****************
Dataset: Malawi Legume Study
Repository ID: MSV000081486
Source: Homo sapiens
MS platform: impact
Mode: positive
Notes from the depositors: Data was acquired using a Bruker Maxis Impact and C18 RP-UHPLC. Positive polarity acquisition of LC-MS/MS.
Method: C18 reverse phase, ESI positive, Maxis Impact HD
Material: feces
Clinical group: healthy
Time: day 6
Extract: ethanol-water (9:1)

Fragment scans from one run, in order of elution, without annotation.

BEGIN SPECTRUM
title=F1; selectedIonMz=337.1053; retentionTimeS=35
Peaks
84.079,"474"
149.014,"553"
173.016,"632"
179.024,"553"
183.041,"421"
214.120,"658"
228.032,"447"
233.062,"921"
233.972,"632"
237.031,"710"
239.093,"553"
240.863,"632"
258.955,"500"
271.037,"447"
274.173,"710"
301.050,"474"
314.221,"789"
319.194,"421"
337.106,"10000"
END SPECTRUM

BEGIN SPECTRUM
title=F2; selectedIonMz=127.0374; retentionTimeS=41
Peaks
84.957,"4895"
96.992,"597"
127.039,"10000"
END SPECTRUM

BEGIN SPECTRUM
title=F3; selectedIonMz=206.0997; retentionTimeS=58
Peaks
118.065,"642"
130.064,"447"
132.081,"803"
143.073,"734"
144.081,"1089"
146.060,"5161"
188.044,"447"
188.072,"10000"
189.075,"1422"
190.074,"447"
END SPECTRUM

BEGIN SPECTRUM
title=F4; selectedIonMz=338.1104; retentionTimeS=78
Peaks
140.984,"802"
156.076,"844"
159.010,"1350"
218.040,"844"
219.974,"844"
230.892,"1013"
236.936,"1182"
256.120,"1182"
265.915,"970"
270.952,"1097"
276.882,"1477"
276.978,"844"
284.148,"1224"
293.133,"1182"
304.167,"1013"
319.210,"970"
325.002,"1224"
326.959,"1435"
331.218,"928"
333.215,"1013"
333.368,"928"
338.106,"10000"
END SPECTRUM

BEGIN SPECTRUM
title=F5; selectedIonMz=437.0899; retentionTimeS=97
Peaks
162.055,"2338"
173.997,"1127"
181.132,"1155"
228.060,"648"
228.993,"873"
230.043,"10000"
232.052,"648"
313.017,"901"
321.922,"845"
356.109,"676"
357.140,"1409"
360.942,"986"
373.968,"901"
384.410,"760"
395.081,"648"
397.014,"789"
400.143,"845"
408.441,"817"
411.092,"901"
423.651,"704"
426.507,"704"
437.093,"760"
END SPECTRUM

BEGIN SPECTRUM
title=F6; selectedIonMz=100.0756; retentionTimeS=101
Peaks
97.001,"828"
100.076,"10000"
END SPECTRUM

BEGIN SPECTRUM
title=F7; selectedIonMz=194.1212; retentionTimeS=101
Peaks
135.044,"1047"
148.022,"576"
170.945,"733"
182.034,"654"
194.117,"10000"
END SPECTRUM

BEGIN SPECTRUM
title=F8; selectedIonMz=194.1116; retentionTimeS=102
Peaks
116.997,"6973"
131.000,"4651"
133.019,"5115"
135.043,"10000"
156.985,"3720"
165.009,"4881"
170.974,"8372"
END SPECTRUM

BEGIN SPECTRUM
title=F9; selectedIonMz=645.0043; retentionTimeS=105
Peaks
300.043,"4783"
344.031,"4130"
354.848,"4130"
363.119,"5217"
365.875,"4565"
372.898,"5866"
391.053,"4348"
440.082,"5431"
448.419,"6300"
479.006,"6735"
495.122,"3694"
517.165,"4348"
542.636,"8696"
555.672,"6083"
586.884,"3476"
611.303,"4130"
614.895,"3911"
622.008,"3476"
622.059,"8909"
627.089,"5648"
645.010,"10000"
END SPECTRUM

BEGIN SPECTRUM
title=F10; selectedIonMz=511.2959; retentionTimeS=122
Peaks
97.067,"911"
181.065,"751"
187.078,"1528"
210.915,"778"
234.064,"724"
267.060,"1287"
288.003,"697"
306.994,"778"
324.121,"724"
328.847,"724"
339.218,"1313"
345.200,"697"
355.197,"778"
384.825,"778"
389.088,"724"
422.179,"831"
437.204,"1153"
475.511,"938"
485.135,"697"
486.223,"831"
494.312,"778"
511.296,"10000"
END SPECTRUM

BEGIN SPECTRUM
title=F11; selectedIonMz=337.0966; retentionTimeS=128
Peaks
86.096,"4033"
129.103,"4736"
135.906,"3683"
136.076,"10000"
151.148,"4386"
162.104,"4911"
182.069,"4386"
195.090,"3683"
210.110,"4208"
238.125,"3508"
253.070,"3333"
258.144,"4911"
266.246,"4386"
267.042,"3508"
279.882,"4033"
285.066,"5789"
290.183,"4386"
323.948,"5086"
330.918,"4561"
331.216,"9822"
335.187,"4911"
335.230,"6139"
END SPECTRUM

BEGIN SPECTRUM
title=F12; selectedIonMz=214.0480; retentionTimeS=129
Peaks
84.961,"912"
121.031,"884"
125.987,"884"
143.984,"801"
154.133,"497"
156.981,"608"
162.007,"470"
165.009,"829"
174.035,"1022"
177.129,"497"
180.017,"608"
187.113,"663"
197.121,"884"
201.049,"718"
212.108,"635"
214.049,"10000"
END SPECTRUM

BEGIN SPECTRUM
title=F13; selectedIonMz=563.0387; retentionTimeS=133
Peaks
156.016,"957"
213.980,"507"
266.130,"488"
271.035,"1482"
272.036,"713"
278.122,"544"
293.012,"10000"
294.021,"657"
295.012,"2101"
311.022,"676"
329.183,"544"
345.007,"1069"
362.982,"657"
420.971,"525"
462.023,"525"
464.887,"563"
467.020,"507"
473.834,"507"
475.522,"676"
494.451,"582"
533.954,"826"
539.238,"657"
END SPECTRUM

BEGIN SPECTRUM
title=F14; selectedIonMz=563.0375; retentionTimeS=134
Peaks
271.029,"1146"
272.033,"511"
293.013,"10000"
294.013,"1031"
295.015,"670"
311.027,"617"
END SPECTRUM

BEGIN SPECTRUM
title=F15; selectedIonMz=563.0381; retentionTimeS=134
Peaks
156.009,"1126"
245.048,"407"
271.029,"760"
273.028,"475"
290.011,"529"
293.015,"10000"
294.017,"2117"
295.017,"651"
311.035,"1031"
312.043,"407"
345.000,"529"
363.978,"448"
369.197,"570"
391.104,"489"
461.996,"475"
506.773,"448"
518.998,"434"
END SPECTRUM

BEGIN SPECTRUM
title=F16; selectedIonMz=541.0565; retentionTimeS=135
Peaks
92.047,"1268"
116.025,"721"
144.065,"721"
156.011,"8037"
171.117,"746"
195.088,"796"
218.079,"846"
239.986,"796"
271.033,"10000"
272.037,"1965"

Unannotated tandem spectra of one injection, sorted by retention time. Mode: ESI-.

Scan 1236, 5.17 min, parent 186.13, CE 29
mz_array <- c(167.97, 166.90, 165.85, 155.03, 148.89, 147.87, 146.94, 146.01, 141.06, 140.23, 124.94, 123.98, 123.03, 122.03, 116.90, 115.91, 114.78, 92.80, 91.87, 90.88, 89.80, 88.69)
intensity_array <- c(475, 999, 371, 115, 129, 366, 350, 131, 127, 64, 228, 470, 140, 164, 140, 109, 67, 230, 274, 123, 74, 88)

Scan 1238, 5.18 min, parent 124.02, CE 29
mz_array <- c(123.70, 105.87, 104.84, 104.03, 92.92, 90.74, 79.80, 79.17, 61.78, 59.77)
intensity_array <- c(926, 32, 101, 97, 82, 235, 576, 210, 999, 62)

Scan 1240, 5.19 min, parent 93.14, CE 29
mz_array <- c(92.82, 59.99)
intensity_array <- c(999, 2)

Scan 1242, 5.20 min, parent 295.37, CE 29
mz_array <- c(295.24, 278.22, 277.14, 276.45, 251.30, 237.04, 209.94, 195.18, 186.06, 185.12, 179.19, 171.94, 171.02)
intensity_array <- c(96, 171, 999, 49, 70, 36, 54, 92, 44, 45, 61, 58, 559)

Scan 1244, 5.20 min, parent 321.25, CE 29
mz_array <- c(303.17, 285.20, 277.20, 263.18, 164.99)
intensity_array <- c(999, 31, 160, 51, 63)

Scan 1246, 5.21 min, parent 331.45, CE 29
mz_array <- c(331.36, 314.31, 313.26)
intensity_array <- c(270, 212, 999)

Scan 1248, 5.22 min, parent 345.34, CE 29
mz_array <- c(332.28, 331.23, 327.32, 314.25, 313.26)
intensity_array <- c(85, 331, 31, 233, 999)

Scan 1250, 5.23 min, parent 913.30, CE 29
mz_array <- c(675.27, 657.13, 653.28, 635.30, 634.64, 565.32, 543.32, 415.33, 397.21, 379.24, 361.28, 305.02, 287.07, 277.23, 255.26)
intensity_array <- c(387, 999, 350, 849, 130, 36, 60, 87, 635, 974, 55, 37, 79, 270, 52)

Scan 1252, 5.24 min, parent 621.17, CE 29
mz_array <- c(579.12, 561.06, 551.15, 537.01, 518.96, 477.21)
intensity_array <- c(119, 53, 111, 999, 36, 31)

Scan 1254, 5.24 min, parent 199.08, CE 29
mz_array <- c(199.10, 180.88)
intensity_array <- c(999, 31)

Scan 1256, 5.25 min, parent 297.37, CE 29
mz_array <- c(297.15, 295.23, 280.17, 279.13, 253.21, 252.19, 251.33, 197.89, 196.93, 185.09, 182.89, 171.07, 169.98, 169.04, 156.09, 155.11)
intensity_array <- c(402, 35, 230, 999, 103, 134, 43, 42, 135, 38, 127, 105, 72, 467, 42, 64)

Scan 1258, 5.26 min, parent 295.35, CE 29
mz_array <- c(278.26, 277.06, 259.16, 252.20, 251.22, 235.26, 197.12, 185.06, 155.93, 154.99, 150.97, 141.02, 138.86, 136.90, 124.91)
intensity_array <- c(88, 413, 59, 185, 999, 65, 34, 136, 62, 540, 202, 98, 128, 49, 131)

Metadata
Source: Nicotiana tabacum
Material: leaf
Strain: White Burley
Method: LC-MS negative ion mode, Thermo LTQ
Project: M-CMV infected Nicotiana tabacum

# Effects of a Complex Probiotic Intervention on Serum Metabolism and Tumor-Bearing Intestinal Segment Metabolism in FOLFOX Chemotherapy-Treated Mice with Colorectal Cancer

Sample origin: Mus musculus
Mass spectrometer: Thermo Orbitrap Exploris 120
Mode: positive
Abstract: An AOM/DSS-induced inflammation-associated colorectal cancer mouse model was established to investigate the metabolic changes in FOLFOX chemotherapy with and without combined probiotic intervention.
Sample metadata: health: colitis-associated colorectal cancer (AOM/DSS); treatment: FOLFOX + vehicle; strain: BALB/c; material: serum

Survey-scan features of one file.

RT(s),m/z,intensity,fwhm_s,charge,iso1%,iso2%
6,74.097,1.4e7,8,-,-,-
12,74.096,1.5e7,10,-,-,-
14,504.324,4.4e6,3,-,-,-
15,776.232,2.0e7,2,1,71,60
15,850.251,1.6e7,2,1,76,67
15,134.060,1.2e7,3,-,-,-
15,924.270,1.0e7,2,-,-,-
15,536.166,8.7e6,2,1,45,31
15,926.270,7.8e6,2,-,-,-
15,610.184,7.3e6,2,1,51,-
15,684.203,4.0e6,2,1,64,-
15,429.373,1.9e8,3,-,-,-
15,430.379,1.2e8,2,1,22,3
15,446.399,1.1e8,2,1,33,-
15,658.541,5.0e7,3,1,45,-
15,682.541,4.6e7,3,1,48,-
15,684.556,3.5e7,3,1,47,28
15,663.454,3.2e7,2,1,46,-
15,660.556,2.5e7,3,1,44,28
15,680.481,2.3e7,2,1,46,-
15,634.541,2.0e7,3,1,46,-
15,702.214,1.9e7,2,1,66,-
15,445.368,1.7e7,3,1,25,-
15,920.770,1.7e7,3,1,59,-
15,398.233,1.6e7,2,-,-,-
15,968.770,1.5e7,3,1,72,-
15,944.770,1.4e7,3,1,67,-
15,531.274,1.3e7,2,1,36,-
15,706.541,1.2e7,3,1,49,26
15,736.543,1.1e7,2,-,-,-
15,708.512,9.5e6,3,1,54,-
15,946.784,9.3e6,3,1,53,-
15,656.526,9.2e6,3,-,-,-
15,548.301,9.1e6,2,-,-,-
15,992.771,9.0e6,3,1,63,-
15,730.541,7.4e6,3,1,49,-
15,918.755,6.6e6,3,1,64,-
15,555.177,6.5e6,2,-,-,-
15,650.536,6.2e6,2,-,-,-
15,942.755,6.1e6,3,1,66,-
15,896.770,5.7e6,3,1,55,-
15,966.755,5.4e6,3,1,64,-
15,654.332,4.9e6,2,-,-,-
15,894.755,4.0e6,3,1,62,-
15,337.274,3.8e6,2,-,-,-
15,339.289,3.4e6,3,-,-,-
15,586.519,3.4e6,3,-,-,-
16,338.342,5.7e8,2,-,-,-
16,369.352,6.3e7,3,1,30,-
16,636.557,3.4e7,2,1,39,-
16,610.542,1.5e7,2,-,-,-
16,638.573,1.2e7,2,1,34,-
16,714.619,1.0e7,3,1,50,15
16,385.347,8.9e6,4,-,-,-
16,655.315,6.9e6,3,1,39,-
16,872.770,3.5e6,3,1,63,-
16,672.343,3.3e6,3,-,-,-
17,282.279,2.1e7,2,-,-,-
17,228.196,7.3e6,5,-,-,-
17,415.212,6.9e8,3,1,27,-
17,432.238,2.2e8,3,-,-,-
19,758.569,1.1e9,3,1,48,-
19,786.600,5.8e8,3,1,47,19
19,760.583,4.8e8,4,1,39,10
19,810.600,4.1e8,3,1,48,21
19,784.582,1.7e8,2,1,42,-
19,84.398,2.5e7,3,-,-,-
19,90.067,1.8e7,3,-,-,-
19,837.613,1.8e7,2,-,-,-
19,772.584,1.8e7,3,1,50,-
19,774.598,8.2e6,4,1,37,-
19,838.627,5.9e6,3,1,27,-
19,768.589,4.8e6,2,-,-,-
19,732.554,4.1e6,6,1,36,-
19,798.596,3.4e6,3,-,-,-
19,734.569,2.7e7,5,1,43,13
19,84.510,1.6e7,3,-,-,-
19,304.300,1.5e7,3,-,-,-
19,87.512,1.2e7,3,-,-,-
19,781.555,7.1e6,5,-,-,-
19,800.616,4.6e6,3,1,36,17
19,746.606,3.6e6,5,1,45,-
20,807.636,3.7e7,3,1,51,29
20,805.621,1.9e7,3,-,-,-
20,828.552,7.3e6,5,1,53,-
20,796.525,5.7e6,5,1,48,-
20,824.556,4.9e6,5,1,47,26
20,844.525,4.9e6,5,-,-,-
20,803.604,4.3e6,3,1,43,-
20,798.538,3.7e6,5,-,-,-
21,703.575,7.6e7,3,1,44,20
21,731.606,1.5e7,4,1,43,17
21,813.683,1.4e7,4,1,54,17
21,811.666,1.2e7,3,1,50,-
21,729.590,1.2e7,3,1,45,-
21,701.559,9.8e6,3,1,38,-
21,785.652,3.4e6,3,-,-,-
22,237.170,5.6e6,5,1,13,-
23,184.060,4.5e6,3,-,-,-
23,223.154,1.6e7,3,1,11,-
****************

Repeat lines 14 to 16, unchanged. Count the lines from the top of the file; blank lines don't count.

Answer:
title=F1; selectedIonMz=337.1053; retentionTimeS=35
Peaks
84.079,"474"